Damian Shiels has done it again – this interesting account of the Midleton Waterloo pensioners appeared on his blog in January. Sadly there’s no record of the Midleton men who died at Waterloo two hundred years ago, on 18th June 1815.
We are currently in the midst of the 100th anniversary of World War One, but recent years have also marked the 200th anniversary of the Napoleonic Wars, a conflict in which tens of thousands of Irishmen fought. As anyone who has been on the tour of Midleton Distillery will be aware, part of that site was in use as a military barracks around this time. Unsurprisingly many men from Midleton and the surrounding parish ended up in the army- it is likely that recruiting parties were a regular sight around the town during the wars with France. Those that joined up embarked on lives that took them from East Cork to far flung locations, like the West and East Indies, to battles in Portugal and Spain, and even to Waterloo. After their service some went through soldier’s homes, such as the (still famous) Royal Hospital in Chelsea or the Royal…
One of the big commemorations this year will be the bicentenary of the battle of Waterloo (June 1815) in which Napoleon was finally defeated. During the Napoleonic War men from Midleton enlisted in the Royal Army and Royal Navy (in the latter case under duress, such as happened to Edward Bransfield of Ballinacorra who was press ganged from his father’s fishing boat).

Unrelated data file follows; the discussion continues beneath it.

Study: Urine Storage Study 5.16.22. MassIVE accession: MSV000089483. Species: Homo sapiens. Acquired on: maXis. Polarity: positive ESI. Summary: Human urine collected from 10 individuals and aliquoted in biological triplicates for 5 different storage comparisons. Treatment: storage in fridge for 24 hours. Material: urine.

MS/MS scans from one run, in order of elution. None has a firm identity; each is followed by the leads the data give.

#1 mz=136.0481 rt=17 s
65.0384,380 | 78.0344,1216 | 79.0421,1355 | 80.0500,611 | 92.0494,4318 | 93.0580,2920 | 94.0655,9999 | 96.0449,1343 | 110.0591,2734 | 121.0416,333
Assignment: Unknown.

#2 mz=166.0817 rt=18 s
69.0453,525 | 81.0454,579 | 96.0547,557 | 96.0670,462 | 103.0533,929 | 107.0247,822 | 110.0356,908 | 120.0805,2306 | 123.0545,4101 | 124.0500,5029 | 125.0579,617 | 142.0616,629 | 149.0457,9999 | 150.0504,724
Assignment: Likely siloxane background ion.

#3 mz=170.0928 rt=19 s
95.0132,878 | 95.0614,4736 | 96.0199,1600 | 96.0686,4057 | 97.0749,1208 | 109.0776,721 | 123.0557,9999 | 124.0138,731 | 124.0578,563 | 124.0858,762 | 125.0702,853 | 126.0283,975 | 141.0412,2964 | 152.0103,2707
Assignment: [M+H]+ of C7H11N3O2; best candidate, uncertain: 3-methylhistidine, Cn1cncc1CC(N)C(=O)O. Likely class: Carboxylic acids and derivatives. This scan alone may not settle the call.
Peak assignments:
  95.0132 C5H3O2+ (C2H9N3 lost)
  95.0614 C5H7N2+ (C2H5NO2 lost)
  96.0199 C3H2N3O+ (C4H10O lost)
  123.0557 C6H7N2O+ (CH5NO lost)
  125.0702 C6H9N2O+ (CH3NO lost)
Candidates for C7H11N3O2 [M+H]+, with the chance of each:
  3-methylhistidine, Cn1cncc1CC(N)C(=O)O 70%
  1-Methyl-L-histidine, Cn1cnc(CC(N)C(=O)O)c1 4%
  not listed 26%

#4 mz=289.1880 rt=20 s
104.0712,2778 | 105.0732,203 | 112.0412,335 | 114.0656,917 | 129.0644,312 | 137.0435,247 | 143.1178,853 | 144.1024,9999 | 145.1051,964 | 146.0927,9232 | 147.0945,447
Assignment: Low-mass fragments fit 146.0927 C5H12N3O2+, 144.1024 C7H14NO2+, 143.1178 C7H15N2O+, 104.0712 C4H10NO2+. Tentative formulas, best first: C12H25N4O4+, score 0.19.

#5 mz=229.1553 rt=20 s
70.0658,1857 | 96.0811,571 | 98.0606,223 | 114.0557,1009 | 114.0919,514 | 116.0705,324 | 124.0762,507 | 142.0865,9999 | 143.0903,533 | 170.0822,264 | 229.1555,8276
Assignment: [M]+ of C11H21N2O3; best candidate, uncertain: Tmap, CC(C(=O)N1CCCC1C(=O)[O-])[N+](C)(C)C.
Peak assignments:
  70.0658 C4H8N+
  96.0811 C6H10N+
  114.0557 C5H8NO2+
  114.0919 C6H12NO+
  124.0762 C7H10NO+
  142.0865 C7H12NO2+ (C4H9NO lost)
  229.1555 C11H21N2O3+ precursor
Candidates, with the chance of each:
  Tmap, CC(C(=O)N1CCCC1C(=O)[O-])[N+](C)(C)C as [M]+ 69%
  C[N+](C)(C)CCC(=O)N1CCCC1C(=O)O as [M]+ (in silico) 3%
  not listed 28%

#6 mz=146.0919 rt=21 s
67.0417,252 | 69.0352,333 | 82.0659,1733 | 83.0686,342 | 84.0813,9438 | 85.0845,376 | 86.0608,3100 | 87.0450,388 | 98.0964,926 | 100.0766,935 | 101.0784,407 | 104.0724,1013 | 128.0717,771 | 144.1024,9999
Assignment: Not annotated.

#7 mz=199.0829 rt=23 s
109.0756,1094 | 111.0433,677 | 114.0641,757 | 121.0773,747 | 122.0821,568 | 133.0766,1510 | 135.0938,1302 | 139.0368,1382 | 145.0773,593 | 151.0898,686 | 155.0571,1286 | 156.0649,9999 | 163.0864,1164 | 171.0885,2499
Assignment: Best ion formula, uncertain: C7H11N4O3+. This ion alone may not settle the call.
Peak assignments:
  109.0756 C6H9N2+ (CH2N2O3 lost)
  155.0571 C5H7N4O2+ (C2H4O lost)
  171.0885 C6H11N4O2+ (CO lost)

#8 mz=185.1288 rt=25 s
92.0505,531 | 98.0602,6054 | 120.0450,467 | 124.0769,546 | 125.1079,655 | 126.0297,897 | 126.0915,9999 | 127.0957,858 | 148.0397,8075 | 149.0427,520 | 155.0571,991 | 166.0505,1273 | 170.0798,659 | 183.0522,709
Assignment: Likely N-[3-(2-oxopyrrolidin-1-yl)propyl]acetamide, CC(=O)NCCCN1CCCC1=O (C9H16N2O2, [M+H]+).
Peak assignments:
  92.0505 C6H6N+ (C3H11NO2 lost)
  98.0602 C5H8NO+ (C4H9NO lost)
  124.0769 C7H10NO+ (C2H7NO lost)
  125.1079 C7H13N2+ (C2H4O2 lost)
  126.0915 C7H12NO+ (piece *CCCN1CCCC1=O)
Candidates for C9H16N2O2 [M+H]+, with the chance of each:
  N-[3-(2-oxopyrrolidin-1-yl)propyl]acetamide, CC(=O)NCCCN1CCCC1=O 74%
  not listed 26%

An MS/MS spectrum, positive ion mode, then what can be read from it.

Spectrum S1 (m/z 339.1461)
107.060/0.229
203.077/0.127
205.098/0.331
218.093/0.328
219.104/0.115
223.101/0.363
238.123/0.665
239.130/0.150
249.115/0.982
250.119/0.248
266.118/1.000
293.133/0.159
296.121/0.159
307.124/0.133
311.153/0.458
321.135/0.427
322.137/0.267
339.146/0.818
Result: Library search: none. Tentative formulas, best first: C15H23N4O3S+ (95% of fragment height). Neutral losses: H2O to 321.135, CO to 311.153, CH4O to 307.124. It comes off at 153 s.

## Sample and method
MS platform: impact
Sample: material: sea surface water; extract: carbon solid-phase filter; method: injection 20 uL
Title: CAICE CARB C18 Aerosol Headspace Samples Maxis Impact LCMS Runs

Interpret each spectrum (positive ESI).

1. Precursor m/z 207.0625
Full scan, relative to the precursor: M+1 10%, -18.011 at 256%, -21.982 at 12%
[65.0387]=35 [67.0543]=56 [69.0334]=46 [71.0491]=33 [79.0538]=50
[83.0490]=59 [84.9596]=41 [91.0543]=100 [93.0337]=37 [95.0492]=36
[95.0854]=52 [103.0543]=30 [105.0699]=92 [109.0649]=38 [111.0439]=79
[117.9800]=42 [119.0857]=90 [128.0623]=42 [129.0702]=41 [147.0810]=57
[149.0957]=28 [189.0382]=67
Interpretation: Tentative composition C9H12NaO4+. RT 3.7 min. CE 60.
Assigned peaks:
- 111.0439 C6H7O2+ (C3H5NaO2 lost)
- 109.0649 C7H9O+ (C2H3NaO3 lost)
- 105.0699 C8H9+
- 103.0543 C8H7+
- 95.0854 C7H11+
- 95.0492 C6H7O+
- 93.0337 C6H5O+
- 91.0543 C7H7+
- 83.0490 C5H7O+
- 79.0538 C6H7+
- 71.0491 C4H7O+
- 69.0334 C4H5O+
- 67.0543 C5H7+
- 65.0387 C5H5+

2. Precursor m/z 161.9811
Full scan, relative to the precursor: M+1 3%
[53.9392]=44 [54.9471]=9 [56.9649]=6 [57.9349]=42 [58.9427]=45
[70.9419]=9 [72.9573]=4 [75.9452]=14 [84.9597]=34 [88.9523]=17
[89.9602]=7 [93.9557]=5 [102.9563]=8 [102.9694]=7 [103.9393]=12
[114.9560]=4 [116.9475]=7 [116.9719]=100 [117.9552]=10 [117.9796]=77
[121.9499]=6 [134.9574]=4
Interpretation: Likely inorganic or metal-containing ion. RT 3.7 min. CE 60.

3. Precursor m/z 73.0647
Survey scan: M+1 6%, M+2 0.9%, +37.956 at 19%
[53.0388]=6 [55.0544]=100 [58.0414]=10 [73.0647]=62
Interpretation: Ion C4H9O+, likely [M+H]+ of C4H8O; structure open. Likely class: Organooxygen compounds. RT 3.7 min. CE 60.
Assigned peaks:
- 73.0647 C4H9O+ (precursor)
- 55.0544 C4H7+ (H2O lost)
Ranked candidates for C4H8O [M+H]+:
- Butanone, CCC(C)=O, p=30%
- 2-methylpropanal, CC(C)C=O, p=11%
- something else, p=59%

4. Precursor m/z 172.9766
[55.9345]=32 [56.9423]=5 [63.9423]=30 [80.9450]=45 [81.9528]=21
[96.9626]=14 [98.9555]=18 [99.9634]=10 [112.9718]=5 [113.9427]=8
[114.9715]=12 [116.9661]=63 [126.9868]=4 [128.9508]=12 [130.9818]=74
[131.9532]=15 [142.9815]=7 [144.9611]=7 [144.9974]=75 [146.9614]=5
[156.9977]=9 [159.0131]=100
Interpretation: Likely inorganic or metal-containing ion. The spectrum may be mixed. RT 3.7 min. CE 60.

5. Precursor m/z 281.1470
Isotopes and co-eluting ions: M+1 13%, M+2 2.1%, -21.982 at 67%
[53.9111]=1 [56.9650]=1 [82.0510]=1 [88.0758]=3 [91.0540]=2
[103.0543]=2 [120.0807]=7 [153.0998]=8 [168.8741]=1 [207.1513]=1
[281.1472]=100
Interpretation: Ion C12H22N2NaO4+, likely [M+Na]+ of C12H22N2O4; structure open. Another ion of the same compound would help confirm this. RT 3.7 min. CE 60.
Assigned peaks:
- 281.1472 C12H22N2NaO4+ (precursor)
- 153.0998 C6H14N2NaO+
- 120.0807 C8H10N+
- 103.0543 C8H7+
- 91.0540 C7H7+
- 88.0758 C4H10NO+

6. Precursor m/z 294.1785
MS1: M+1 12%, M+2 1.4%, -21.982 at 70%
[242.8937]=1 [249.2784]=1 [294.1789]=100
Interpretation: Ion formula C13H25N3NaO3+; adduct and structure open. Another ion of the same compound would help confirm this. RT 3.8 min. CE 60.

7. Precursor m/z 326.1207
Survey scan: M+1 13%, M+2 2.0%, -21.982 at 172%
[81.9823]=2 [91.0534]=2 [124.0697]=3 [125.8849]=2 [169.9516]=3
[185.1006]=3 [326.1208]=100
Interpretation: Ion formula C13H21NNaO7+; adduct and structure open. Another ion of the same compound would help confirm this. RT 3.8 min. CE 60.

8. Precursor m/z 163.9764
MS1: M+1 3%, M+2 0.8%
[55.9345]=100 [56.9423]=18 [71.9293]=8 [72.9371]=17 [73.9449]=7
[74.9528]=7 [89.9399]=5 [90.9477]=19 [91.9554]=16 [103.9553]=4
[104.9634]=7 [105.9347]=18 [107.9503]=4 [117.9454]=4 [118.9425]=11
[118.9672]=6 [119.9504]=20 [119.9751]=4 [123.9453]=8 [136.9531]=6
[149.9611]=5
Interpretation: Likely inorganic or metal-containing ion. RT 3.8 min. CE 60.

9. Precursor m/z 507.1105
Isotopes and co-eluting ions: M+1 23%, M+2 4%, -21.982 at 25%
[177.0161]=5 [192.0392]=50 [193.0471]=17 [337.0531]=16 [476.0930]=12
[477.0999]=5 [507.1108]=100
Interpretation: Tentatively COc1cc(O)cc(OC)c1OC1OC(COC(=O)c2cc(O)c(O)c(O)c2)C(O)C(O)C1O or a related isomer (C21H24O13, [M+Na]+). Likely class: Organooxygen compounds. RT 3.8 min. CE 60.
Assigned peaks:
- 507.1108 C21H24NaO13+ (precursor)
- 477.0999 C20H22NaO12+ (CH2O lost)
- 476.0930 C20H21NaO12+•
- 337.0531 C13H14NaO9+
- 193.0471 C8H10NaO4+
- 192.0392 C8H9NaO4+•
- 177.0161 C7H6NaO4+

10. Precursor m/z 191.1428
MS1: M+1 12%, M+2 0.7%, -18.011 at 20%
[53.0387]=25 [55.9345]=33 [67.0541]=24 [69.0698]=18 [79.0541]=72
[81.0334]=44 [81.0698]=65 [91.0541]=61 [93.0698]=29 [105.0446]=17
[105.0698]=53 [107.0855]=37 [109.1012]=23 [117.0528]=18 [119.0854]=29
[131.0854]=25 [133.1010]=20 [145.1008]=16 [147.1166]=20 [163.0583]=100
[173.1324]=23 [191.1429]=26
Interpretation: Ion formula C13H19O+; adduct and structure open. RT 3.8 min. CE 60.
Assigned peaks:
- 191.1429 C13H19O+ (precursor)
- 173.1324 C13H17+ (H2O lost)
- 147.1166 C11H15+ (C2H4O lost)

Re-enacting the battle of Waterloo in Belgium.
Damian Shiels has posted two very interesting items on his blog: The Midleton Archaeology and Heritage Project (midletonheritage.com).
The first is on the men who enlisted in the Royal Army and fought at Waterloo:
Midleton still preserves the ‘barracks’ that was used by the British and Hanoverian troops – it’s the old woollen mill built by Marcus Lynch in the 1790s and later acquired by the Murphy brothers to become the centerpiece of their distillery!
Now part of the Jameson Experience, the vast woollen mill built by Marcus Lynch was acquired by the British Government for £20,000 in 1803 to house troops in transit to Spain and Portugal to fight the French. It later became the centre of the Murphy distillery in Midleton.